Packers donate gear to Ala. high school
MONTGOMERY, Ala. (AP) -- A few weeks after being hired as Jeff Davis High School's football coach, Vincent Wiggins was going through the team's equipment room when he noticed something odd. The Vols' uniforms had changed.
"I always remembered JD having these great, old school uniforms that looked a lot like the Green Bay Packers from back in the day," Wiggins said. "That's not what these uniforms looked like."
So, Wiggins started digging to find out why. He discovered that the previous head coach, Travis Pearson, in an effort to put his stamp on the program, had decided to change the uniforms to make them look more like the University of Oregon.
He also learned quickly that the change was not popular among older JD alums, who felt the tradition of the Vols had been tossed aside with the old uniforms. Wiggins wanted to change back, but money was a problem.
Solution: Call the defending Super Bowl champion Packers and ask for pants. Wiggins asked one of his assistant coaches, former NFL strength and conditioning coach Billy Long, to see what he could do about the problem.
"I first called the equipment manager at Green Bay, I talked to him and told him what we needed," Long said. "He checked to see what they had, called back a few days later and told me he could help out."
Within a few days, two large boxes arrived at the high school Inside were enough pairs of pants for the entire team, and also several pairs of cleats and gloves. All of it was absolutely free.
"I know how the NFL works," Long said. "Nothing gets old in the NFL. Those teams have a bunch of extra of everything. It just takes a call and knowing who to talk to."
In JD's case, Green Bay's Community Outreach division and director of youth football Tim Schroeder handled the details.
"They couldn't have been nicer," Long said. "There was no run-around, no nothing. They have it to give and they were happy to do it."
And the players were happy to get it.
JD defensive players Chequan Burkett and Cody Chalk said they were Packers fans even before receiving the equipment. Now, they're even bigger fans. The Packers opened the NFL season Thursday night in Green Bay against the New Orleans Saints.
"We were ecstatic about getting the equipment," Chalk said. "It really helped out. We have a good tradition here at JD and this let us get some of that back."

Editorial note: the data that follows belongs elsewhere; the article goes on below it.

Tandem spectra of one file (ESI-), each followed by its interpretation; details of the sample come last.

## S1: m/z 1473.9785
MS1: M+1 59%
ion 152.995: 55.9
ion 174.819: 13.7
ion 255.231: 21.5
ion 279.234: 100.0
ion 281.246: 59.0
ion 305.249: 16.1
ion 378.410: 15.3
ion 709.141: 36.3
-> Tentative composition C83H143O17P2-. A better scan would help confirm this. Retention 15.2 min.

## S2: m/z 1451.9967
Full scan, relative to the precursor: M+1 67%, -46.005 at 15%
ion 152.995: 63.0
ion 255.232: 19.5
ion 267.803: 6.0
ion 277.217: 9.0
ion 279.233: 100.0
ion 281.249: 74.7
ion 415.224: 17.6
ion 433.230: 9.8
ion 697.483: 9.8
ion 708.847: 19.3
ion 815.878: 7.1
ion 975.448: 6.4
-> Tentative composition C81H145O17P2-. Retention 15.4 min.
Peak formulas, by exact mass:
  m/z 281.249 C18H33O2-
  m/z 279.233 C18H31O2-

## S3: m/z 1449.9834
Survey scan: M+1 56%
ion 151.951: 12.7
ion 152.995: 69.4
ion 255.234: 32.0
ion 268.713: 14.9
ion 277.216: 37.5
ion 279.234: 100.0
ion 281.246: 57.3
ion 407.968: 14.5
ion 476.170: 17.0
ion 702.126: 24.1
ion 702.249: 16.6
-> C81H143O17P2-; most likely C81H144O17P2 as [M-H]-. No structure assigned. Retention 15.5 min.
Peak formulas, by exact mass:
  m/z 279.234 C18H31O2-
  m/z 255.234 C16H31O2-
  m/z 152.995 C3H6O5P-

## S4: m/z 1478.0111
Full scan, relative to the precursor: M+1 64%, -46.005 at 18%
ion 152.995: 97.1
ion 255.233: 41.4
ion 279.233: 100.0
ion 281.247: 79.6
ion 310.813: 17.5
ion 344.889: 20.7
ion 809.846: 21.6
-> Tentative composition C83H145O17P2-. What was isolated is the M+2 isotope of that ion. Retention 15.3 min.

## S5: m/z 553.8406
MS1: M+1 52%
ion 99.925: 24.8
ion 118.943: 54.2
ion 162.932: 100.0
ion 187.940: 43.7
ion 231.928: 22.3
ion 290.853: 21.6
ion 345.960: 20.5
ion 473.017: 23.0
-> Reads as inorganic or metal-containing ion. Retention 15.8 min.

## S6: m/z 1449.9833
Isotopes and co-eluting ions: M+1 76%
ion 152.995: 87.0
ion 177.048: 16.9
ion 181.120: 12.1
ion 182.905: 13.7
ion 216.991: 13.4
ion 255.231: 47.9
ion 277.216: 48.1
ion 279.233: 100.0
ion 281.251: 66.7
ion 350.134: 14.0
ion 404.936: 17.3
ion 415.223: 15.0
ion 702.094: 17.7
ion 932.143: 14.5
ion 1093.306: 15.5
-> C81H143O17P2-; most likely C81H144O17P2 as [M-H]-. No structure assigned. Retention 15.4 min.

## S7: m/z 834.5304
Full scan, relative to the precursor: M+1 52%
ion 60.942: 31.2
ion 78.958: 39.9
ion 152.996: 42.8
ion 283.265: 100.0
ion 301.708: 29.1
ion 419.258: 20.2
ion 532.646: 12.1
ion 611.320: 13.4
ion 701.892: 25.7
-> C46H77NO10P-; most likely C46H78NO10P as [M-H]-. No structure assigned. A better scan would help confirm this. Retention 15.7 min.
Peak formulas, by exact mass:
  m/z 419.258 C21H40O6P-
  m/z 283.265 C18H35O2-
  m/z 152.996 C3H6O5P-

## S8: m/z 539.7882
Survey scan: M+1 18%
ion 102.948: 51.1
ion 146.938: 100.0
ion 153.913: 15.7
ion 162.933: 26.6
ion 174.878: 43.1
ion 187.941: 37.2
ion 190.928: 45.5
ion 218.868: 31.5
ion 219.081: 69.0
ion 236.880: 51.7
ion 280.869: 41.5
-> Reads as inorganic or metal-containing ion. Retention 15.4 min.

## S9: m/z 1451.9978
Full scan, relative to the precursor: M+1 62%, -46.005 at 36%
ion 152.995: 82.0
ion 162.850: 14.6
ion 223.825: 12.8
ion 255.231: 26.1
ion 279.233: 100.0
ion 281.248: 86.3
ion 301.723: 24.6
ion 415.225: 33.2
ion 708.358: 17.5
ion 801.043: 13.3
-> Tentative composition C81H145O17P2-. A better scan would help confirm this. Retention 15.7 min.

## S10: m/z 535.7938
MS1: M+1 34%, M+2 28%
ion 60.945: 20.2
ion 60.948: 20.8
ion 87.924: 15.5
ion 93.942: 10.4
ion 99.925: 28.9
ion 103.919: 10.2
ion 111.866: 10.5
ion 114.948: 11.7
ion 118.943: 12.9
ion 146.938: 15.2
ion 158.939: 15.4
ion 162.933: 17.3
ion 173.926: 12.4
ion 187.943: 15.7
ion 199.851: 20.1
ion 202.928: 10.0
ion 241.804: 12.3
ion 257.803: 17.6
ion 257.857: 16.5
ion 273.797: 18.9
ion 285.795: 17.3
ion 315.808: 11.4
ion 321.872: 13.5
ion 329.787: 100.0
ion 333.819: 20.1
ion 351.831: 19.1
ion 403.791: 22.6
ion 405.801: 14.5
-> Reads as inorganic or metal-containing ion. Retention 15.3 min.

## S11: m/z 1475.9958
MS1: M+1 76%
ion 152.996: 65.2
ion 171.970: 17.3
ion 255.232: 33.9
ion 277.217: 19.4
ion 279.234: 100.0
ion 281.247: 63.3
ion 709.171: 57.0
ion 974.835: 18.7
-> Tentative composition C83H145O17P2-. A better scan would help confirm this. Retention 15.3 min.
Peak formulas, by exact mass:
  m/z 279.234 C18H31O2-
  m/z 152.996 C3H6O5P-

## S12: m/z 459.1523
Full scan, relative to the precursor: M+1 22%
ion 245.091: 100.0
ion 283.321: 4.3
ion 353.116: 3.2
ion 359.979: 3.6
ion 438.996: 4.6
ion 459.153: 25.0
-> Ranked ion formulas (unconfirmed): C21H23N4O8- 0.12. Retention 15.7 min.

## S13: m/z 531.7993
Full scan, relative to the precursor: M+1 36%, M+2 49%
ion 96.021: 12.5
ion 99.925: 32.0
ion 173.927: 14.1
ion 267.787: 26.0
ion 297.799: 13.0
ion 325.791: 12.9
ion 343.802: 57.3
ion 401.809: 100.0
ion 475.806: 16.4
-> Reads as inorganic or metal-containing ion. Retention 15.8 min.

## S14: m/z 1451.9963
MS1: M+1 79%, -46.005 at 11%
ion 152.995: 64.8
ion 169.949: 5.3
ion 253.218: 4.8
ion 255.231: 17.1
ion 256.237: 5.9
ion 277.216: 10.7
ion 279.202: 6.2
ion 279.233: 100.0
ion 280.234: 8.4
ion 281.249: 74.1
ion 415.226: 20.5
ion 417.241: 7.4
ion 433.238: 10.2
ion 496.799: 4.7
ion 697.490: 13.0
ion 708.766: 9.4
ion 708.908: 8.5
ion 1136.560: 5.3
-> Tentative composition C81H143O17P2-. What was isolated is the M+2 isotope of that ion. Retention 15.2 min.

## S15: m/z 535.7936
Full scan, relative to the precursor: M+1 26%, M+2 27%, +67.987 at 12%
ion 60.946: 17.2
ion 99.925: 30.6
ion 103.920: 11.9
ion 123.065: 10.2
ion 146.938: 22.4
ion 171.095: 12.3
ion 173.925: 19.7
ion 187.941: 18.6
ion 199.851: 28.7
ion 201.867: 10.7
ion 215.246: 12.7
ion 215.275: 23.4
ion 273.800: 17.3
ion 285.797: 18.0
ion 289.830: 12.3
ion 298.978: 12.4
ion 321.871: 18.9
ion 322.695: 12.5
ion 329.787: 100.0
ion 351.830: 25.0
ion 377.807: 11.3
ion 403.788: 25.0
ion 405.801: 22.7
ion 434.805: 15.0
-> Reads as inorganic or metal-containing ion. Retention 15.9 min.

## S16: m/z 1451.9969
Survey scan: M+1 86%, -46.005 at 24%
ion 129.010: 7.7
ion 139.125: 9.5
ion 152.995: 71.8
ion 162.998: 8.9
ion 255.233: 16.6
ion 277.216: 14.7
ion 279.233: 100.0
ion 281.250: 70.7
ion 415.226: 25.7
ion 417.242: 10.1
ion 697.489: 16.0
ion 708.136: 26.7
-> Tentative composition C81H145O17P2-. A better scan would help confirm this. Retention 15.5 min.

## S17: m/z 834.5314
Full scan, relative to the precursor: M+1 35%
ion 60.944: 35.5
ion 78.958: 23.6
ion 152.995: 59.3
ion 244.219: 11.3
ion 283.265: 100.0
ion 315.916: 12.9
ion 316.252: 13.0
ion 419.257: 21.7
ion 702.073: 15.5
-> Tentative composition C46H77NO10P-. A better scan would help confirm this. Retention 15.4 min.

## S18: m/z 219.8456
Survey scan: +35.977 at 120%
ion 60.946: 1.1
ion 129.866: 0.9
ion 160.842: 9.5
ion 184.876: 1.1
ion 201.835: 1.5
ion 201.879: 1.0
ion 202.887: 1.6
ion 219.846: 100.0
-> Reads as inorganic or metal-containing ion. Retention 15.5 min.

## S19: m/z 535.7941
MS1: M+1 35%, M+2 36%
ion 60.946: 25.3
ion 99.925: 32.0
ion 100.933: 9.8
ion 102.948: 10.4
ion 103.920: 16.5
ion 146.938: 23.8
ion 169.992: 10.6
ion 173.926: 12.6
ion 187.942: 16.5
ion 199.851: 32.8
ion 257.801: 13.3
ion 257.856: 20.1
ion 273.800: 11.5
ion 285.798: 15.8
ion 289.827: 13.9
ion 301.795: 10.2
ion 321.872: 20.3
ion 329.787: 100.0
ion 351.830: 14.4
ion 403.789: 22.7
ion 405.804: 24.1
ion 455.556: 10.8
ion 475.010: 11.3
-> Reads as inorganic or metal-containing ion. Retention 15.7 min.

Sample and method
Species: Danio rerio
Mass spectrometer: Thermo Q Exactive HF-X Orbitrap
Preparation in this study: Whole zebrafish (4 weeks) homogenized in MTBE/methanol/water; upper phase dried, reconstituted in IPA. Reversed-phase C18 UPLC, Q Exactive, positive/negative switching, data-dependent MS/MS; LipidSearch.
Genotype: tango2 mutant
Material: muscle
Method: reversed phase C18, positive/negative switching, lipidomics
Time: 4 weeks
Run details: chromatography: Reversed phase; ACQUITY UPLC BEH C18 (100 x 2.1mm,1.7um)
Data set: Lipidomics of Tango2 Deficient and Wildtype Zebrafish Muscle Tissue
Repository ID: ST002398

The equipment didn't just help the Vols look better. It also allowed Wiggins to provide cleats and gloves to a few players who might not otherwise have been able to afford them.
"Don't get me wrong, we wouldn't have, as a coaching staff, allowed a player to not play because their parents couldn't afford cleats," Wiggins said. "We would've found a way. But this helps us make sure every kid has a good pair and that we don't have kids out there playing in poor equipment."
That's why the coaching staff doesn't plan to make this just a one-time deal. During his conversations with Schroeder, Long broached the idea of the Packers "adopting" the JD team and providing it with whatever equipment it can spare on a yearly basis. The Packers agreed.
That means that each year, before the season, the Vols can expect shipments of gear to arrive from Wisconsin. And it won't be limited to just pants, cleats and gloves.
"They'll send us shoulder pads and whatever they can spare," Long said. "This will be a tremendous help to us."
Oh, but Long didn't stop there. He also called a few old pals at the Minnesota Vikings and asked for their spare equipment. Currently in transit, he said, were two large boxes of cleats from the Vikings.
"You have to understand how NFL teams operate -- this isn't costing them a dime so they don't mind doing it," Long said. "I've seen these guys go through equipment. I know how it works. This stuff, some of it they might've put on once and didn't like it. Most of it, they never put it on."
Long said in his years working with the St. Louis Rams and the Kansas City Chiefs, he watched as players would run through pairs of shoes or other items and witnessed apparel company reps demand that players not wear perfectly good equipment because it was from the previous year's clothing line.
"I watched (former Kansas City running back) Priest Holmes try on three different pairs of shoes before a game once and send them all back because they didn't feel right," Long said. "Nobody would wear those shoes. They would just be wasted.
"And I've seen reps from clothing companies get all over the equipment manager because he let a player on the sidelines wear something that was a year old. Nothing gets old in the NFL."
Long said the reason most high schools don't take advantage of the NFL's excesses is that they simply don't realize it exists, and if they do, they have no idea who to call about it.
They should learn. With city budgets being cut and programs looking to save every dollar, this could be a lifesaver and an injury preventer.
"This will allow us to not send a kid out there in bad shoes, turn an ankle, blow out a knee," Long said. "That can be the difference in a few wins or losses for you sometimes. It can be the difference in a college scholarship for these kids. It's important."
Information from: Montgomery Advertiser, http://www.montgomeryadvertiser.com
(Copyright 2011 by The Associated Press. All Rights Reserved.)